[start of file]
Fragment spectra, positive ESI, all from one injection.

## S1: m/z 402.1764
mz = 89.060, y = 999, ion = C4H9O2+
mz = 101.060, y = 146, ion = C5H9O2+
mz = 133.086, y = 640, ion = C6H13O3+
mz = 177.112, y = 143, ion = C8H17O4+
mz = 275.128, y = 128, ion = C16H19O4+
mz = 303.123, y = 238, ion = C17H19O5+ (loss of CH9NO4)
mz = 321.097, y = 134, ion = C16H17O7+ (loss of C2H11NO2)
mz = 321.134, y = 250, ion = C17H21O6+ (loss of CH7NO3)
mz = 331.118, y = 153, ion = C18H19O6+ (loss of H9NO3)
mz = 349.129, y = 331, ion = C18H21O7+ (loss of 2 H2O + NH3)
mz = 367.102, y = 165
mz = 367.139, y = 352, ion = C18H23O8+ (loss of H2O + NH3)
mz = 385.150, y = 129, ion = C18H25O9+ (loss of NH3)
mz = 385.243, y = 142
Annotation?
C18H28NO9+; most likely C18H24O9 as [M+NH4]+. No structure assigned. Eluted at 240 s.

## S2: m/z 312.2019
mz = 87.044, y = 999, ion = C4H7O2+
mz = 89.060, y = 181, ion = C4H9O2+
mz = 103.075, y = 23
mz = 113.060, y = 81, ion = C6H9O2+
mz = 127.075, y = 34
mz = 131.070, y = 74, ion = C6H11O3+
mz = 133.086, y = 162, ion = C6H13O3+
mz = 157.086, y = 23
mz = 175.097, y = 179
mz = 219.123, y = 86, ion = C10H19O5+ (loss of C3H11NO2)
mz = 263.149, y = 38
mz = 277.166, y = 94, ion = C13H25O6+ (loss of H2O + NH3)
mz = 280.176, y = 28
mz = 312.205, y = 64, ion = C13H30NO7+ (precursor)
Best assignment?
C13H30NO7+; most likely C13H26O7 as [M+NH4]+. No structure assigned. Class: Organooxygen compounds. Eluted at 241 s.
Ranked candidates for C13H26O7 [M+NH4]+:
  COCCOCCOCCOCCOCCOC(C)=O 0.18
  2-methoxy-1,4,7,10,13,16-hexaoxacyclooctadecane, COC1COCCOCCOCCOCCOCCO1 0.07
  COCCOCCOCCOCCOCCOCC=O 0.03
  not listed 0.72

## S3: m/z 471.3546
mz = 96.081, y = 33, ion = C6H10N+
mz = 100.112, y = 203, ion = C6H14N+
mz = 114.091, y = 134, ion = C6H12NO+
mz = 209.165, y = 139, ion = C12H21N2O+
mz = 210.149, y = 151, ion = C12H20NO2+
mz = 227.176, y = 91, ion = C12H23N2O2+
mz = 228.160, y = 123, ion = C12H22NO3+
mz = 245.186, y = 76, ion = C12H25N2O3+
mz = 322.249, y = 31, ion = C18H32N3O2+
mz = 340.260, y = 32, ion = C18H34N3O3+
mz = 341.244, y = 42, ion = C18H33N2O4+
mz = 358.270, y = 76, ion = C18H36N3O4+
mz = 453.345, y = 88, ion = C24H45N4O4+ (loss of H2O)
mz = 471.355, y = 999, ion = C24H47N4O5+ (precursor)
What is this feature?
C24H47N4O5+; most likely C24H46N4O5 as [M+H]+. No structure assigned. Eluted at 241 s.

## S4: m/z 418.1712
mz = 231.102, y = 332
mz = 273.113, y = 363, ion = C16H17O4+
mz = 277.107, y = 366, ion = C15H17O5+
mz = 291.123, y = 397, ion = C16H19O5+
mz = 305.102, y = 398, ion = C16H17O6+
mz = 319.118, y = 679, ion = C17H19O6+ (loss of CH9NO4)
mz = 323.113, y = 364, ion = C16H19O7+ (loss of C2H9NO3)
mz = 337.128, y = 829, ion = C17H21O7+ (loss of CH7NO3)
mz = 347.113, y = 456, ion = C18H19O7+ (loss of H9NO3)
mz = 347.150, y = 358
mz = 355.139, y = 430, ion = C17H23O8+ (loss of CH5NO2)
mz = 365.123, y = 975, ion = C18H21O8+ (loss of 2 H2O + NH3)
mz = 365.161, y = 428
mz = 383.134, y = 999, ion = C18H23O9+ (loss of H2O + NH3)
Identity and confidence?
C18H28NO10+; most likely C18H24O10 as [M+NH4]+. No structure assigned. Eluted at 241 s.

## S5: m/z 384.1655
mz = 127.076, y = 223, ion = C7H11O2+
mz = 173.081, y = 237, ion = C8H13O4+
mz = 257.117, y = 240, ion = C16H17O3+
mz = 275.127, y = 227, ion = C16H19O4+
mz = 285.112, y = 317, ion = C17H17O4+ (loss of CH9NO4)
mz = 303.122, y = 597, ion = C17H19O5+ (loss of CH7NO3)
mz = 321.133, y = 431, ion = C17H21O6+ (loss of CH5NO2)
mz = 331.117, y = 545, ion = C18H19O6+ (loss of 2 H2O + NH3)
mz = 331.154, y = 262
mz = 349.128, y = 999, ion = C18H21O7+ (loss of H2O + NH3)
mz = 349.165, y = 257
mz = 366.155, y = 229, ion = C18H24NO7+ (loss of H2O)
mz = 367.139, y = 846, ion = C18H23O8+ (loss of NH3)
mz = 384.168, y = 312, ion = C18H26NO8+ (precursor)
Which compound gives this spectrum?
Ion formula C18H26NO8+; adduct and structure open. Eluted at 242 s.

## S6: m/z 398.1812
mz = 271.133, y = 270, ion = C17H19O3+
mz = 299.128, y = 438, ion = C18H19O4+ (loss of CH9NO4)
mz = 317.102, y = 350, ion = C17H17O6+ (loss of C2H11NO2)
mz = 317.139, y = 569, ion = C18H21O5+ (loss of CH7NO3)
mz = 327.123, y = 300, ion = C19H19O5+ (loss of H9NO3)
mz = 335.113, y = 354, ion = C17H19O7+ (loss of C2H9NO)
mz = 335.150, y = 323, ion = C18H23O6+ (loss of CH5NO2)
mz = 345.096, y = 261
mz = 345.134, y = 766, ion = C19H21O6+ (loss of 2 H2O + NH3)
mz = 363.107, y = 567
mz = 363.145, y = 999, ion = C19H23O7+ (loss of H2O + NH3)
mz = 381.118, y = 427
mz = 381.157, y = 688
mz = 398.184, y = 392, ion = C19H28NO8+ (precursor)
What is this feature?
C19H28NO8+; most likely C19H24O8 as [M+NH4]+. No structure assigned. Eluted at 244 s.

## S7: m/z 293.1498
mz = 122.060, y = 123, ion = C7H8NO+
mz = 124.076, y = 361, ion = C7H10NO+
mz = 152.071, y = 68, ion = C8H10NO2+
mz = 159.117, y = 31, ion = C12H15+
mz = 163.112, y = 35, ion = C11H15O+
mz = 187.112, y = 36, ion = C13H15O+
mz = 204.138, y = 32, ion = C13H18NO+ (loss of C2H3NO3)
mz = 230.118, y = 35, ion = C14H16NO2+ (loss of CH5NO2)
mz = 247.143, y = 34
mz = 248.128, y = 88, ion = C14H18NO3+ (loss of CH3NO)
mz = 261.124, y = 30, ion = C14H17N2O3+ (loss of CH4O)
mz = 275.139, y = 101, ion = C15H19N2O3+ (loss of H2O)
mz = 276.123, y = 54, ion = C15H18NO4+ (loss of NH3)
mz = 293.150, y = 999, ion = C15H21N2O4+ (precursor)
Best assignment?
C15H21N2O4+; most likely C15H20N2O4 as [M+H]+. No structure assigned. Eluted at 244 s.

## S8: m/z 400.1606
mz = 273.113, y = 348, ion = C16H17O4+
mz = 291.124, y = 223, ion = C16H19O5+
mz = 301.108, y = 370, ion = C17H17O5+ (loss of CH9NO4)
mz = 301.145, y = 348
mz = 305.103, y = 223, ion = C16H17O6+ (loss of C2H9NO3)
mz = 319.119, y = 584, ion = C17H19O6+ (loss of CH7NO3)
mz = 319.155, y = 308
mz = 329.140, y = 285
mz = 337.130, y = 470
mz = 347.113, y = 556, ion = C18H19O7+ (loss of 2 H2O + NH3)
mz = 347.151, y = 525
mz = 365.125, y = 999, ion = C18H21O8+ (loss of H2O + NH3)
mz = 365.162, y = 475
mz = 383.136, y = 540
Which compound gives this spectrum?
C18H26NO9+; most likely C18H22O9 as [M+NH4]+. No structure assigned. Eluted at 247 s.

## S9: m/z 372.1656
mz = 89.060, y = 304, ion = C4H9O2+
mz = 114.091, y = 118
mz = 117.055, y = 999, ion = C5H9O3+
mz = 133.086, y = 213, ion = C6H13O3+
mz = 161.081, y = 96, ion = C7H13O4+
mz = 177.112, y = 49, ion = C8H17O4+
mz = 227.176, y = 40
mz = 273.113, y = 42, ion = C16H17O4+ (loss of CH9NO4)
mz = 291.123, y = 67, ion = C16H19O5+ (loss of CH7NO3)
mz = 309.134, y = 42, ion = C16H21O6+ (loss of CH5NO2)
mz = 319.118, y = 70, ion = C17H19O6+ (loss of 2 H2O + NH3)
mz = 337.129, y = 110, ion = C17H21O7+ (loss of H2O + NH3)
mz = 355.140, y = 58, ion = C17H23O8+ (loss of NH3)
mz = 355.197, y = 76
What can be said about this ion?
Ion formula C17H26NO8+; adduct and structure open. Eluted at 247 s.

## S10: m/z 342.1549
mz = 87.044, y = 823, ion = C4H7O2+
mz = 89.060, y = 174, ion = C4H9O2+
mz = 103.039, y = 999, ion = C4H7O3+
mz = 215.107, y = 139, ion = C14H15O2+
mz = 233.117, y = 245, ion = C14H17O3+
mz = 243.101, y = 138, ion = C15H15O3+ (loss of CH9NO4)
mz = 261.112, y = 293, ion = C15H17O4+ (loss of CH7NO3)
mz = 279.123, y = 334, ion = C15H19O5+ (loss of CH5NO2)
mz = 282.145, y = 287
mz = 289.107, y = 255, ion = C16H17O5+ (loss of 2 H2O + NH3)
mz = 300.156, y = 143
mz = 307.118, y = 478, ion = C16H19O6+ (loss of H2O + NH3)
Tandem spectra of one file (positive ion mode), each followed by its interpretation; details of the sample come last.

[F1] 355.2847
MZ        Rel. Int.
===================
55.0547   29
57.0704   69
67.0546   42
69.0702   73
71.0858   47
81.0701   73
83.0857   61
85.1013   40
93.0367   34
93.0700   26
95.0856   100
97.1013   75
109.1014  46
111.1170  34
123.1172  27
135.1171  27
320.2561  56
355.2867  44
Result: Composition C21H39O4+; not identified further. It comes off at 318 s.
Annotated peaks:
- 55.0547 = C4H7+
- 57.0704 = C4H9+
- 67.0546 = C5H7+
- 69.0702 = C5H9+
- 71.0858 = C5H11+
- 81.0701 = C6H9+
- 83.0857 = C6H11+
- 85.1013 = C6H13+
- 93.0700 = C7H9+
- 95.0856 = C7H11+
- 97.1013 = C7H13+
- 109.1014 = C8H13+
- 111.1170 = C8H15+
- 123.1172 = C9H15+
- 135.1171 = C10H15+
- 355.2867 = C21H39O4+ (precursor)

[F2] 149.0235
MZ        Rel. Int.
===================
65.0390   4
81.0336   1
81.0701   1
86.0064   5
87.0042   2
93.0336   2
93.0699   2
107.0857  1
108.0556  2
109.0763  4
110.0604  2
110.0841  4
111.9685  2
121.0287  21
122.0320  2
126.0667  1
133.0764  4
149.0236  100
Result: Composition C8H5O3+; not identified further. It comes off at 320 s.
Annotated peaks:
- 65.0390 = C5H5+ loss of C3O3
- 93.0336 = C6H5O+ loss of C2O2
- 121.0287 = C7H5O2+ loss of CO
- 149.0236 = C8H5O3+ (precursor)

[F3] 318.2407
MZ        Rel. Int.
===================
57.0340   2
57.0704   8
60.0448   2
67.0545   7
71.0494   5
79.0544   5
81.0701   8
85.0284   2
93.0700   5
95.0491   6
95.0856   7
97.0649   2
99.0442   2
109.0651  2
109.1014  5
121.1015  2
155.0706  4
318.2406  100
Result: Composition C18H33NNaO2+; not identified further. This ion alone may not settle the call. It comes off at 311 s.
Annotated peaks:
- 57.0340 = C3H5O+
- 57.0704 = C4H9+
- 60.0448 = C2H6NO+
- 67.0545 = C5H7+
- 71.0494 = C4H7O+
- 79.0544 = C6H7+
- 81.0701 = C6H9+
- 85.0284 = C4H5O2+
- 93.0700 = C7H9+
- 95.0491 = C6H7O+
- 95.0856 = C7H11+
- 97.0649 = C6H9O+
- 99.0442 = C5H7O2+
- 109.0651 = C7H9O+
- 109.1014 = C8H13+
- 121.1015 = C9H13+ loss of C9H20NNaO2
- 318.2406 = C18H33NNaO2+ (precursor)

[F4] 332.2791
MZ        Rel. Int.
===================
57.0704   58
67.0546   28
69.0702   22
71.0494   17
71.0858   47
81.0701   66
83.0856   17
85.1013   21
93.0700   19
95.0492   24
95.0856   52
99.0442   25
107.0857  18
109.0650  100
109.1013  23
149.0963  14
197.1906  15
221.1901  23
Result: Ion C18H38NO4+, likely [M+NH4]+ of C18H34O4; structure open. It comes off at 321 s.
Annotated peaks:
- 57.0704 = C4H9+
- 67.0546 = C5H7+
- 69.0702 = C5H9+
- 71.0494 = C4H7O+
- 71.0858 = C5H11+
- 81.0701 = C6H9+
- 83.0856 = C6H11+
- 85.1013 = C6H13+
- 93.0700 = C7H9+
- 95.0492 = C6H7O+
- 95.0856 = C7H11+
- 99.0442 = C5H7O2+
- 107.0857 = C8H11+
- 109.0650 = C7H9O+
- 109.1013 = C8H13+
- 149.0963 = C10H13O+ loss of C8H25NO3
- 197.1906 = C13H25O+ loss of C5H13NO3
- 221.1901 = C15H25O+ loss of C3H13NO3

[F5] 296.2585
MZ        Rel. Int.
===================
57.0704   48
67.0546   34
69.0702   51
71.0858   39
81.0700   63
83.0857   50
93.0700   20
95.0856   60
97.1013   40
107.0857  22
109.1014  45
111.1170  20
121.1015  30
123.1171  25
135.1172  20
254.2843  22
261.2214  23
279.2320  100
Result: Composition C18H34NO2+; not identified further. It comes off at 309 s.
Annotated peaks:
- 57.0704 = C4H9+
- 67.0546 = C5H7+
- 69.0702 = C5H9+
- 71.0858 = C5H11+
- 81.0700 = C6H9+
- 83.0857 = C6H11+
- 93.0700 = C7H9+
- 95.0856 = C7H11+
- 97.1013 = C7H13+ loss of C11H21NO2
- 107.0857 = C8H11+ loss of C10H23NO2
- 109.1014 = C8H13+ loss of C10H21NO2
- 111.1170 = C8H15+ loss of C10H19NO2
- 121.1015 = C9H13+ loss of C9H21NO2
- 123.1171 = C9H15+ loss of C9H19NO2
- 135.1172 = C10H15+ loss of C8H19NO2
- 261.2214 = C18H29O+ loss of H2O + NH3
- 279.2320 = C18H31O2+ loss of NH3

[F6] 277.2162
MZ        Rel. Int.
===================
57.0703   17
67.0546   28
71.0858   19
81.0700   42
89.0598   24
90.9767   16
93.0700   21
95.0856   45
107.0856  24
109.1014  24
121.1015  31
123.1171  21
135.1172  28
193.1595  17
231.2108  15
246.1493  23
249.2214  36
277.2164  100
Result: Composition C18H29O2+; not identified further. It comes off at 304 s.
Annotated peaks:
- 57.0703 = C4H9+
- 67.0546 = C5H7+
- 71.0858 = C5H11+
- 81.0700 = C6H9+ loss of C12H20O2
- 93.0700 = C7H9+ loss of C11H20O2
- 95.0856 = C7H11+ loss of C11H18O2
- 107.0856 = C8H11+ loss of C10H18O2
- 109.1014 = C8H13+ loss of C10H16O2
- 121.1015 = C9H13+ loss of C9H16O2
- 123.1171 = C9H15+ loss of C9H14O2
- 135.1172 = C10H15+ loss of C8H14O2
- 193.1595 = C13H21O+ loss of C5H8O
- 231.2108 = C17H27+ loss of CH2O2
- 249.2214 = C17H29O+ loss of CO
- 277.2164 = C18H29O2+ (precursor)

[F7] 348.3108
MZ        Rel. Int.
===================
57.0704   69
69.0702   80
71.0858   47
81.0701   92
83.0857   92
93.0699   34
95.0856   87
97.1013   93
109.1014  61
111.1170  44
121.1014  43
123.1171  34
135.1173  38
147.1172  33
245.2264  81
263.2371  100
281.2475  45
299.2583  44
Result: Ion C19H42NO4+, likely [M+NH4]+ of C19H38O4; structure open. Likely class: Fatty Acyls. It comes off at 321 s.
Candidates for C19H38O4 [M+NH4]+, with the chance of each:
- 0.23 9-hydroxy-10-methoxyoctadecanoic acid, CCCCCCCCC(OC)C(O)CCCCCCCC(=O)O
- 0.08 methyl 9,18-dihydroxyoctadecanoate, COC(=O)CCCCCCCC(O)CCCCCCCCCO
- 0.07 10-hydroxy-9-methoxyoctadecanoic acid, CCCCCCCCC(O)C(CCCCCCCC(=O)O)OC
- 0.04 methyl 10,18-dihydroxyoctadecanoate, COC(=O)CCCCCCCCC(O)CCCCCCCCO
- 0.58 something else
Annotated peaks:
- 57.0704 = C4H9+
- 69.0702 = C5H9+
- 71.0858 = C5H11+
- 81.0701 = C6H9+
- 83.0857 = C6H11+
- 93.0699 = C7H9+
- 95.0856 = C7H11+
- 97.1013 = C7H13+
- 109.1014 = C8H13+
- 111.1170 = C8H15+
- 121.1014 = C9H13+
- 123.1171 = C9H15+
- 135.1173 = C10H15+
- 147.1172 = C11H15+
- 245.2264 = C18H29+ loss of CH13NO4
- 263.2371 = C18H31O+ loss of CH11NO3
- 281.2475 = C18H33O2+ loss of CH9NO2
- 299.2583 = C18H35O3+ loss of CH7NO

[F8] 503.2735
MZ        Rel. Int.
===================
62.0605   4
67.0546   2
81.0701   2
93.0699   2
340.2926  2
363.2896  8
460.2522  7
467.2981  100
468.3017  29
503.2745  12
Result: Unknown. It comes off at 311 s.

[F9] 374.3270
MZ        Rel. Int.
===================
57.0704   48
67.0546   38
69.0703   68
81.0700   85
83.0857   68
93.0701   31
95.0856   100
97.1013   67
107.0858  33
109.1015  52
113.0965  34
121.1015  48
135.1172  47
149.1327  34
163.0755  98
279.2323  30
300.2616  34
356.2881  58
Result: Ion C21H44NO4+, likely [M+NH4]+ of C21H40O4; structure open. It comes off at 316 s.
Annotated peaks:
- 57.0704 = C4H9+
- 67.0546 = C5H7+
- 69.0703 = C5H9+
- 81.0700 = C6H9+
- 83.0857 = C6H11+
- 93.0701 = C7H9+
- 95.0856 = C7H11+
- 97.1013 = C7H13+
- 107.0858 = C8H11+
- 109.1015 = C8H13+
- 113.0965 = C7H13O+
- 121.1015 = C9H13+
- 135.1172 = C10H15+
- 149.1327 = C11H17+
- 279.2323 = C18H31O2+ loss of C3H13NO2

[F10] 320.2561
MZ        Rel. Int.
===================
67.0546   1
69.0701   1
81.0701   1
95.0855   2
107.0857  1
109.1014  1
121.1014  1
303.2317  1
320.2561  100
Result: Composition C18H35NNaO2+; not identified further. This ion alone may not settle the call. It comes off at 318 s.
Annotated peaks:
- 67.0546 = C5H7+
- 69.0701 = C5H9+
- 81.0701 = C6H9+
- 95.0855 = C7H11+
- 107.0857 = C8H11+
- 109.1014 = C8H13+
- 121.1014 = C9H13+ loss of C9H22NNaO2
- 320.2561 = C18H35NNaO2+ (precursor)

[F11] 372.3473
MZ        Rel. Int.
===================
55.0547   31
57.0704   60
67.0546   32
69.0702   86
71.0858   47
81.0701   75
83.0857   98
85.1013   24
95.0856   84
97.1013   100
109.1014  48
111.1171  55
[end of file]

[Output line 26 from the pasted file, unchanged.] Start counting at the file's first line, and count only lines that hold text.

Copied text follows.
mz = 133.086, y = 162, ion = C6H13O3+